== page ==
My friend and new Focus on the Family colleague, Dr. Meg Meeker, is a highly acclaimed pediatrician who has spent the past 30 years treating children, helping parents, and writing, teaching and speaking on numerous issues that impact the family. One of the best things I appreciate about Dr. Meg is that she’s practical and regularly addresses the issues parents and children are facing.
Today, I pose a question to her that I think every parent has asked or pondered:
Is the affirmation you give your kids hurting or helping them?
Here is her reply:
We grew up with a generation of parents who focused on simply getting through life¬ ¬¬- making a living, getting meals on the table and making sure that our homework was done. Many in my generation felt less support from our parents, because they didn’t come to our soccer games, piano recitals or spelling bees. It wasn’t because they didn’t love us, life just kept them busy.
In order to avoid making the same mistakes our parents did, we decided to work hard to affirm our childrens’ sense of self‐worth by showing up at every event they had. We became known as helicopter parents because, well, we hovered over their every move.
This, we decided, would help our children feel loved and valued.
Our hearts were in the right place, but has this really helped or hurt our kids?
The truth is, it has done both.
Every parent wants their child to feel capable and accomplished. When kids see us give them attention or praise them endlessly when they win, they conclude that what really matters to us is their performance. I have heard many kids say that they worry that if they stop playing sports, get bad grades or drop piano lessons that their parents will stop paying attention to them.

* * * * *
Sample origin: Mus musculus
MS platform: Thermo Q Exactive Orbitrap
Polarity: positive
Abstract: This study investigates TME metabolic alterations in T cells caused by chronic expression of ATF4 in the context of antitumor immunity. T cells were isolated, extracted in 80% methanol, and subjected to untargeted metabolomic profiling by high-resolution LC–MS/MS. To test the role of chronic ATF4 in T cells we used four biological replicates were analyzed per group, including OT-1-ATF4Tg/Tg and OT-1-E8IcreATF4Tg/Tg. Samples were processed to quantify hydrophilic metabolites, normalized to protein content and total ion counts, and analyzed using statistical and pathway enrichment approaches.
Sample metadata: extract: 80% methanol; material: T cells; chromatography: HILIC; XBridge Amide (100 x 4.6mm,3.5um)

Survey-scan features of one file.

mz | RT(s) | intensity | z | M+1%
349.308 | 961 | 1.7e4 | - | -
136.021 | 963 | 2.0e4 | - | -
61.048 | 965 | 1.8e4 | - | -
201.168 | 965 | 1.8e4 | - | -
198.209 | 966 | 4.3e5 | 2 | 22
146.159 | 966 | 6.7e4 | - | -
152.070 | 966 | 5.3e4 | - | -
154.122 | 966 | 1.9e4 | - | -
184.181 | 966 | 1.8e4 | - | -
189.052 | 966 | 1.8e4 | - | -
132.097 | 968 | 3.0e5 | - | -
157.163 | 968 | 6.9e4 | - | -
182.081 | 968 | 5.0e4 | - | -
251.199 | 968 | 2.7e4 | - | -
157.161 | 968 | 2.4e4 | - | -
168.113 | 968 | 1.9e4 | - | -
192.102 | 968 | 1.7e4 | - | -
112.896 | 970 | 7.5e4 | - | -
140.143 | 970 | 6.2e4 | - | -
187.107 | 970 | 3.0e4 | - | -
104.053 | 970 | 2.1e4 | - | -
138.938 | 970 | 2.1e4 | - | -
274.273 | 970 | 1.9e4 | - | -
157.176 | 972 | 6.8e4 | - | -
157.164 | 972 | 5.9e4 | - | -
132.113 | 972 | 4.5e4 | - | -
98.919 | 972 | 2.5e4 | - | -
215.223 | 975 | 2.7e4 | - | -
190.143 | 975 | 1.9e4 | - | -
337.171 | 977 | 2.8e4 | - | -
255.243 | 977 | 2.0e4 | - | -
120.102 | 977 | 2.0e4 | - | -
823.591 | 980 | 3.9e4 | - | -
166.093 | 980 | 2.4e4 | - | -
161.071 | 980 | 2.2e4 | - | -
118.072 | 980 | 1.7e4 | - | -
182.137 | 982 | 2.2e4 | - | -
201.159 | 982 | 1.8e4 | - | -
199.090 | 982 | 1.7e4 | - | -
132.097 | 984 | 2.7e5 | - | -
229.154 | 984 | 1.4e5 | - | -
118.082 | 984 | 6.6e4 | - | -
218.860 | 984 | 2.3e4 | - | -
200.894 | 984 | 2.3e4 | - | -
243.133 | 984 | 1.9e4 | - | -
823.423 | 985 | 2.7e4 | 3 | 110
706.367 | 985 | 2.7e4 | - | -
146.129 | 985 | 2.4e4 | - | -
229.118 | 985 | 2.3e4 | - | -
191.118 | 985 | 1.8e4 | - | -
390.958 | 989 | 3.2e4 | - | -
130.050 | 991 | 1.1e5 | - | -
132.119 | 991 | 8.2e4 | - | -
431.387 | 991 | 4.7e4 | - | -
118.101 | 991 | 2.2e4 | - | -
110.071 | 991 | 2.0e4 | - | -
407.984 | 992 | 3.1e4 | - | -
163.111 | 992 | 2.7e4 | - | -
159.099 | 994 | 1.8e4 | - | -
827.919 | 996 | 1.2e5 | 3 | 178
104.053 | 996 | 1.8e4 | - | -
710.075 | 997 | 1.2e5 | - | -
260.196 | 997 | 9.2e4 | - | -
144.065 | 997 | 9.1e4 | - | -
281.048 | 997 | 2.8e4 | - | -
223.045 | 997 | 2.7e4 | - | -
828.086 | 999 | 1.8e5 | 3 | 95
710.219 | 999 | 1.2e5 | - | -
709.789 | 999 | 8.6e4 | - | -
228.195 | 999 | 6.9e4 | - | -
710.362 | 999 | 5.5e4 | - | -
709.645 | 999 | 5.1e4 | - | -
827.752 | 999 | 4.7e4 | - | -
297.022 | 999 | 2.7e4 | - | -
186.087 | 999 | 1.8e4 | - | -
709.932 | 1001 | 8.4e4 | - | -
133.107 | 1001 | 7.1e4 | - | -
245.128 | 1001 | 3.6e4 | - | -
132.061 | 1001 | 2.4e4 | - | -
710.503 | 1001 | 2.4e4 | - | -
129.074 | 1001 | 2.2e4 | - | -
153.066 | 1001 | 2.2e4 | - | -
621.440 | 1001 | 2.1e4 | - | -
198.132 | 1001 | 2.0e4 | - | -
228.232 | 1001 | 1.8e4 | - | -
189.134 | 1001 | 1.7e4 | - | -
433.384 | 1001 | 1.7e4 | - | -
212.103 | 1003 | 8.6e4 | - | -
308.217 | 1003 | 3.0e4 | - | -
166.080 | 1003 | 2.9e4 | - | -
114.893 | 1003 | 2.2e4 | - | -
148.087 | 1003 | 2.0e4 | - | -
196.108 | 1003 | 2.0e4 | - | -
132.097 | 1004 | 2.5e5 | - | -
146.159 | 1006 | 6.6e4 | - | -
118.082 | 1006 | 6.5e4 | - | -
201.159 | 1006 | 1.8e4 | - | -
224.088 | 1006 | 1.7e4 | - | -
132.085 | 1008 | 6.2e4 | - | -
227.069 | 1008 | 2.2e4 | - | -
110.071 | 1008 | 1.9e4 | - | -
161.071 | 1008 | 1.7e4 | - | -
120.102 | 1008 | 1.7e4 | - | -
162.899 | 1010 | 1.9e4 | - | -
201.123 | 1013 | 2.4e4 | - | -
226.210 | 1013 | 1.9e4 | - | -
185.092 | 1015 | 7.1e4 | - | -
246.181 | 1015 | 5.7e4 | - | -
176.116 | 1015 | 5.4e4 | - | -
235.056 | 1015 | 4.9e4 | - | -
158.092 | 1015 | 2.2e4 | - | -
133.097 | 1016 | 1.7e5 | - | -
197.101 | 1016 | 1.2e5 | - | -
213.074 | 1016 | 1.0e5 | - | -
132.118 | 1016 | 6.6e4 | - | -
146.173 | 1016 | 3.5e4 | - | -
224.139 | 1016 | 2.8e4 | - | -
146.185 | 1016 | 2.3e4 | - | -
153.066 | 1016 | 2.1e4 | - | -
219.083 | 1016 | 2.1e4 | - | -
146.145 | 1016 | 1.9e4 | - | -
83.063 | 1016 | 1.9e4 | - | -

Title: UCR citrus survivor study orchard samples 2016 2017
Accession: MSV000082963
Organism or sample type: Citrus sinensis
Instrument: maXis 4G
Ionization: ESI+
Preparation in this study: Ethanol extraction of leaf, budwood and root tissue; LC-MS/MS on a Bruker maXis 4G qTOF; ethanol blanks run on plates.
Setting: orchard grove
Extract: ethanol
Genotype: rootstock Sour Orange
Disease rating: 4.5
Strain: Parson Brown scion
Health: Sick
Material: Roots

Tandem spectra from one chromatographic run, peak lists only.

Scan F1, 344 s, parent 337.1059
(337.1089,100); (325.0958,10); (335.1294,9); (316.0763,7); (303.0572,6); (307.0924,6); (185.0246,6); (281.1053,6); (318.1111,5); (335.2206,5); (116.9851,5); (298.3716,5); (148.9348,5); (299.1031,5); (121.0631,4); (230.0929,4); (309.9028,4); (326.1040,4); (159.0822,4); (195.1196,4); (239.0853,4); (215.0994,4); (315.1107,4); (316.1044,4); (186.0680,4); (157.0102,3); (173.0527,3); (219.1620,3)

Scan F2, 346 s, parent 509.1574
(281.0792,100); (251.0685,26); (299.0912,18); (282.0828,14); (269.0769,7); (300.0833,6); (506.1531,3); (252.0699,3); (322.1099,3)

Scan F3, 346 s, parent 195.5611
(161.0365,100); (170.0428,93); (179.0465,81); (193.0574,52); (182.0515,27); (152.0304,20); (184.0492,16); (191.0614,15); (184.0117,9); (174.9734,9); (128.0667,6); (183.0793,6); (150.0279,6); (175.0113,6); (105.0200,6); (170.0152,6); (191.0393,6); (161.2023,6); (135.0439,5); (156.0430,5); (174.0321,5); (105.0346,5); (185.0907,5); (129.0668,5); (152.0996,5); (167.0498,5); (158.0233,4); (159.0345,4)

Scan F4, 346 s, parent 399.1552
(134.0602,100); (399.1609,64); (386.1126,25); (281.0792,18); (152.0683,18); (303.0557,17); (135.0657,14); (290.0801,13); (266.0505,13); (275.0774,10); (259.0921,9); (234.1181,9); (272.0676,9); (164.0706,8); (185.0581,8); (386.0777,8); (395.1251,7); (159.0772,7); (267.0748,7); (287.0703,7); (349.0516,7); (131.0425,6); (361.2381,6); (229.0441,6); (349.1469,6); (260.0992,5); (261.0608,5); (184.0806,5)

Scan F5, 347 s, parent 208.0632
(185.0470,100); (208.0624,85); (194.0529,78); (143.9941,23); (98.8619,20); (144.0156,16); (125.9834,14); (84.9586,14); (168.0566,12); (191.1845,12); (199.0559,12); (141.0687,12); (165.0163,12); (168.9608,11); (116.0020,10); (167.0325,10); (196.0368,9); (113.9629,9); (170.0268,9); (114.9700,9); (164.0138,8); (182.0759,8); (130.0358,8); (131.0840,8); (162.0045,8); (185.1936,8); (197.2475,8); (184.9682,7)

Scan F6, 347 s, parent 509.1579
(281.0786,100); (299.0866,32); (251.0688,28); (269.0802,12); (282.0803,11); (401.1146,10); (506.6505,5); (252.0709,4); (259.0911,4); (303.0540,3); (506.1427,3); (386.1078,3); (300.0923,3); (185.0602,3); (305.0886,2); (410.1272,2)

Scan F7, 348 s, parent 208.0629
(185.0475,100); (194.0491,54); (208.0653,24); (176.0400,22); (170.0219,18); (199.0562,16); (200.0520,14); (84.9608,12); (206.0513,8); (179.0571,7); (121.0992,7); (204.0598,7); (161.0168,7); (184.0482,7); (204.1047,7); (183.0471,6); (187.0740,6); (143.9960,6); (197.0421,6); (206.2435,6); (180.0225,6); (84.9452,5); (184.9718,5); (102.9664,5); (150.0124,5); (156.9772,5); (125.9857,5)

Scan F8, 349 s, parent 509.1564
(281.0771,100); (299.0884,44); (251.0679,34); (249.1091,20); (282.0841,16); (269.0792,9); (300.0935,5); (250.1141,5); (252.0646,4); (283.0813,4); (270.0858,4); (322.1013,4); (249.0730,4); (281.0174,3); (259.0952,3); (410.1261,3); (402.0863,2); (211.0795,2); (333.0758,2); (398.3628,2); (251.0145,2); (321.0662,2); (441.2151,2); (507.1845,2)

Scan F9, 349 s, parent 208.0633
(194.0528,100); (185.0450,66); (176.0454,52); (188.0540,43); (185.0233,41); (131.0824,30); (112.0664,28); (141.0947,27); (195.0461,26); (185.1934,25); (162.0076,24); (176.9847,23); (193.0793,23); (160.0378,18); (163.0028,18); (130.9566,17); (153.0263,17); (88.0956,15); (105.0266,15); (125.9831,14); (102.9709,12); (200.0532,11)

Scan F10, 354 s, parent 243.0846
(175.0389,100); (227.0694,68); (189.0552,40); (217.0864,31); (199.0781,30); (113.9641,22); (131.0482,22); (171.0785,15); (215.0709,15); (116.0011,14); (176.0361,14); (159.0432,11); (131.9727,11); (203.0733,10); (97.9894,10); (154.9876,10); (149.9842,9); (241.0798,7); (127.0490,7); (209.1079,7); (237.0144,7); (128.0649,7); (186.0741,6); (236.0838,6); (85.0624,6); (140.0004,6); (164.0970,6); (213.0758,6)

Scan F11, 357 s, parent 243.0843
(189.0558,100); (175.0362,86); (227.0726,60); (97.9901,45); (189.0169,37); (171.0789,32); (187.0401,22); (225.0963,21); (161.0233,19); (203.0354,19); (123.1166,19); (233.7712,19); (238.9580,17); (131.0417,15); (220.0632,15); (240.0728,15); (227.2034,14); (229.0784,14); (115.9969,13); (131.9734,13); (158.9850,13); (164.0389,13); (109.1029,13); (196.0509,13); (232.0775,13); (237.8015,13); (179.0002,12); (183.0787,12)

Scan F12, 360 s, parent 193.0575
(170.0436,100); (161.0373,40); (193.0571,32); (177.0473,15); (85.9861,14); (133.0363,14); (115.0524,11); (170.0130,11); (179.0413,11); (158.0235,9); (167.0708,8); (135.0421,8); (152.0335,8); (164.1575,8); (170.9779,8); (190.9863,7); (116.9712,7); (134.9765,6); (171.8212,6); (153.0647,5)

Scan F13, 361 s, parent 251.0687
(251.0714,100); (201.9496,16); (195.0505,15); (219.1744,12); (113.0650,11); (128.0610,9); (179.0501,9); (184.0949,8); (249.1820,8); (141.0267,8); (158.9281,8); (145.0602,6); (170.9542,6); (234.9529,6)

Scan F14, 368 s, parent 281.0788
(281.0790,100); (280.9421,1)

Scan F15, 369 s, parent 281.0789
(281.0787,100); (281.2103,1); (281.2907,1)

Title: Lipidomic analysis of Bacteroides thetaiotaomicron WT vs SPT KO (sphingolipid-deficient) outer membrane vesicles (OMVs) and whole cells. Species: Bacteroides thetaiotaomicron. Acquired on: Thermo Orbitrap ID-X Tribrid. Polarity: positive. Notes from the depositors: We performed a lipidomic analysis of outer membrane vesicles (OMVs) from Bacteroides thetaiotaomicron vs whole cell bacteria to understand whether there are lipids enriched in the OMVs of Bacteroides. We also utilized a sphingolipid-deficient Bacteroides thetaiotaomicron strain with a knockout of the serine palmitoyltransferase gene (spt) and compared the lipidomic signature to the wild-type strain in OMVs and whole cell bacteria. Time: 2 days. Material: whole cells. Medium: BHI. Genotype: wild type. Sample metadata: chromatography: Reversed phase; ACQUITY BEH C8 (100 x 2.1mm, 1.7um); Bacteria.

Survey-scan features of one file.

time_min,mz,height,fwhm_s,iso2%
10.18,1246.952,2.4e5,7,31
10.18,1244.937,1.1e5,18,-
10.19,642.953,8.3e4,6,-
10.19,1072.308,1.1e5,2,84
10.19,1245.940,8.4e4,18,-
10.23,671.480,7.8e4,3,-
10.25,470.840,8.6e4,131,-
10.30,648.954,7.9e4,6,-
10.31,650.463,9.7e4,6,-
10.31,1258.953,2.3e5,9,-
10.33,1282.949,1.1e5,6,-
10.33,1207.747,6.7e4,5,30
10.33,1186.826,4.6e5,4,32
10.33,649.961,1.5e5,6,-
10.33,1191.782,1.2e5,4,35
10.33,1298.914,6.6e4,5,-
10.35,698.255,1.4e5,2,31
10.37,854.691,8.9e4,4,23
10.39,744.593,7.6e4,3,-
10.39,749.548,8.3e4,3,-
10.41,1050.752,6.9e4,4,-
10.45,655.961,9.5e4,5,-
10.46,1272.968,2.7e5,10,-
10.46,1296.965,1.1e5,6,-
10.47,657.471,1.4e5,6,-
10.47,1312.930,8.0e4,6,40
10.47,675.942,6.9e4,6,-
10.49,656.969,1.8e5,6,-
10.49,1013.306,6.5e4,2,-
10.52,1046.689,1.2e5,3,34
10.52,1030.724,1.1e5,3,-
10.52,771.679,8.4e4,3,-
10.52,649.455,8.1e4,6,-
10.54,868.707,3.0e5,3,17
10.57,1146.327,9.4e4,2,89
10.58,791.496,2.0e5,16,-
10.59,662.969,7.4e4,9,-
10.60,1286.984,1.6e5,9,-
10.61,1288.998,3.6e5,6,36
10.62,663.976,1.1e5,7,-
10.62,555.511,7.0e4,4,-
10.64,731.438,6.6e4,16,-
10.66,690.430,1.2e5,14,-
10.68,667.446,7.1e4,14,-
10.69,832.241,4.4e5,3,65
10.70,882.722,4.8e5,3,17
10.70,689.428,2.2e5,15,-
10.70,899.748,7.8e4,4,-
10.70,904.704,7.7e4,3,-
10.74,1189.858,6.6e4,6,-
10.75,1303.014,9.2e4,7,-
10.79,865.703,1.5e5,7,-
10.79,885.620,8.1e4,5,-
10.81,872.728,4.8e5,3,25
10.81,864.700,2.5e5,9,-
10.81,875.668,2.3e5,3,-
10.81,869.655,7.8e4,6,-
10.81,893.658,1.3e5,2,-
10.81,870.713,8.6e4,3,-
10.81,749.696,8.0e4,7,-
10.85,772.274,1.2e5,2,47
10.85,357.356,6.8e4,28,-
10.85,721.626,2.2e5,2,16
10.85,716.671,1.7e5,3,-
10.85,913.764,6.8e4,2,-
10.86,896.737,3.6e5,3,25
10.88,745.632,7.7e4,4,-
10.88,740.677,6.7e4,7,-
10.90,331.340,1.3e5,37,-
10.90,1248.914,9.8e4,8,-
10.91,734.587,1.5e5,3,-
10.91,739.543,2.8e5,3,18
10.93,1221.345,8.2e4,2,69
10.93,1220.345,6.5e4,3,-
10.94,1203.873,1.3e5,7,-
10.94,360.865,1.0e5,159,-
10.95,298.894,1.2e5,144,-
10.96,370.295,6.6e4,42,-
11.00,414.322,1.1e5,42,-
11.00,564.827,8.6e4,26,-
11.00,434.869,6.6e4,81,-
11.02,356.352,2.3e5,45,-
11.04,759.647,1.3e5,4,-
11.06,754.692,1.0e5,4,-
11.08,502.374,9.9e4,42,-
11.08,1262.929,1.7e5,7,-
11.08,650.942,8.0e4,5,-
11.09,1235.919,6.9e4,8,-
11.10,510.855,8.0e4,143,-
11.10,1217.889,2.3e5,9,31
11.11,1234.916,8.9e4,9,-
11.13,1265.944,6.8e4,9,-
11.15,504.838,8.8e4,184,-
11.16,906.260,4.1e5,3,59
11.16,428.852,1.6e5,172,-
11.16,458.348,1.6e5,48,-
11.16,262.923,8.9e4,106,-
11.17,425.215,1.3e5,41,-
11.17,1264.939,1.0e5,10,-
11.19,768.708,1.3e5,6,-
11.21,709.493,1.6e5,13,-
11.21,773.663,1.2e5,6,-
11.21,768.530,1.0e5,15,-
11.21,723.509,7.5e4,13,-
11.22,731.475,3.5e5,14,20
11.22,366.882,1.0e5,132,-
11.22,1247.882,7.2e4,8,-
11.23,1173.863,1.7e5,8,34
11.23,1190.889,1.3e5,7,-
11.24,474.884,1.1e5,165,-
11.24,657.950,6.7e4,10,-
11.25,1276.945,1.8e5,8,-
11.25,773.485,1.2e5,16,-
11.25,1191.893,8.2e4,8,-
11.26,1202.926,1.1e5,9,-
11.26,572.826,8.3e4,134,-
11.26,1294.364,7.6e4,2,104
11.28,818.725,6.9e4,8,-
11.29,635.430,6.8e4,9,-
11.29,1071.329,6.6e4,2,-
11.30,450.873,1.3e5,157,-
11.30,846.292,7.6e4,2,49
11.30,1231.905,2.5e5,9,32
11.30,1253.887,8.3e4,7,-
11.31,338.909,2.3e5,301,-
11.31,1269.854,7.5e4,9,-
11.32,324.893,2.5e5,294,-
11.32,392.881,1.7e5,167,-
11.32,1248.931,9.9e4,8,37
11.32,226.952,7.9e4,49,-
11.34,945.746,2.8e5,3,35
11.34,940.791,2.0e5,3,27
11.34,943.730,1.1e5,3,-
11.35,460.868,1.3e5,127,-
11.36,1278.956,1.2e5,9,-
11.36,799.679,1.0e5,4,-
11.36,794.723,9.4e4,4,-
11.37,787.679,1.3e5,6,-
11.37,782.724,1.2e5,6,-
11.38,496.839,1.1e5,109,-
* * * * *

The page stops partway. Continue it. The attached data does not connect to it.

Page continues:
“The only time I really see my dad happy,” one young girl told me, “is when I swim. My dad always comes to my meets. All we talk about is my swimming, my coach and how I can improve my times. My dad loves to watch me swim, and I’m afraid if I stop, he won’t pay much attention to me.”
In fact, once this girl stopped swimming after high school, her prediction came true. Without swimming to talk about, her relationship with her father seemed to fall apart. Our kids learn that their value to us doesn’t come from their existence as an individual made in the image of God; rather it lies in their ability to score goals. It makes our kids feel used.
So what can we do to avoid this? Should we stop going to our kids’ athletic events and piano recitals?
No, but what we do need to do is to applaud their character.
This makes kids feel genuinely valuable and confident. And this isn’t hard to do because every child is gifted with certain character qualities ‐ ones that Christ cares about like humility, honesty, kindness and compassion.
So the next time you jump in your van to take a carload of kids to a soccer tournament, take a moment and think about one or two character qualities that your player has. Rather than scream from the sidelines, make a point of telling him that you’re proud of his kindness toward the opposing team. Let her know that even though she sat on the bench the whole game, you admire her tenacity in never giving up.
This is the kind of affirmation that will make an impact on your kid’s life.
Thank you, Dr. Meg. What are your thoughts on this issue, friends? Do you find yourself in the car most weekday afternoons and evenings, not to mention weekends, running your children to and from practices and games? In the process, do you ever wonder if you’re helping or hurting them as you cheer them on week in and week out?
Please let me know how Dr. Meg Meeker’s perspective and advice strikes you.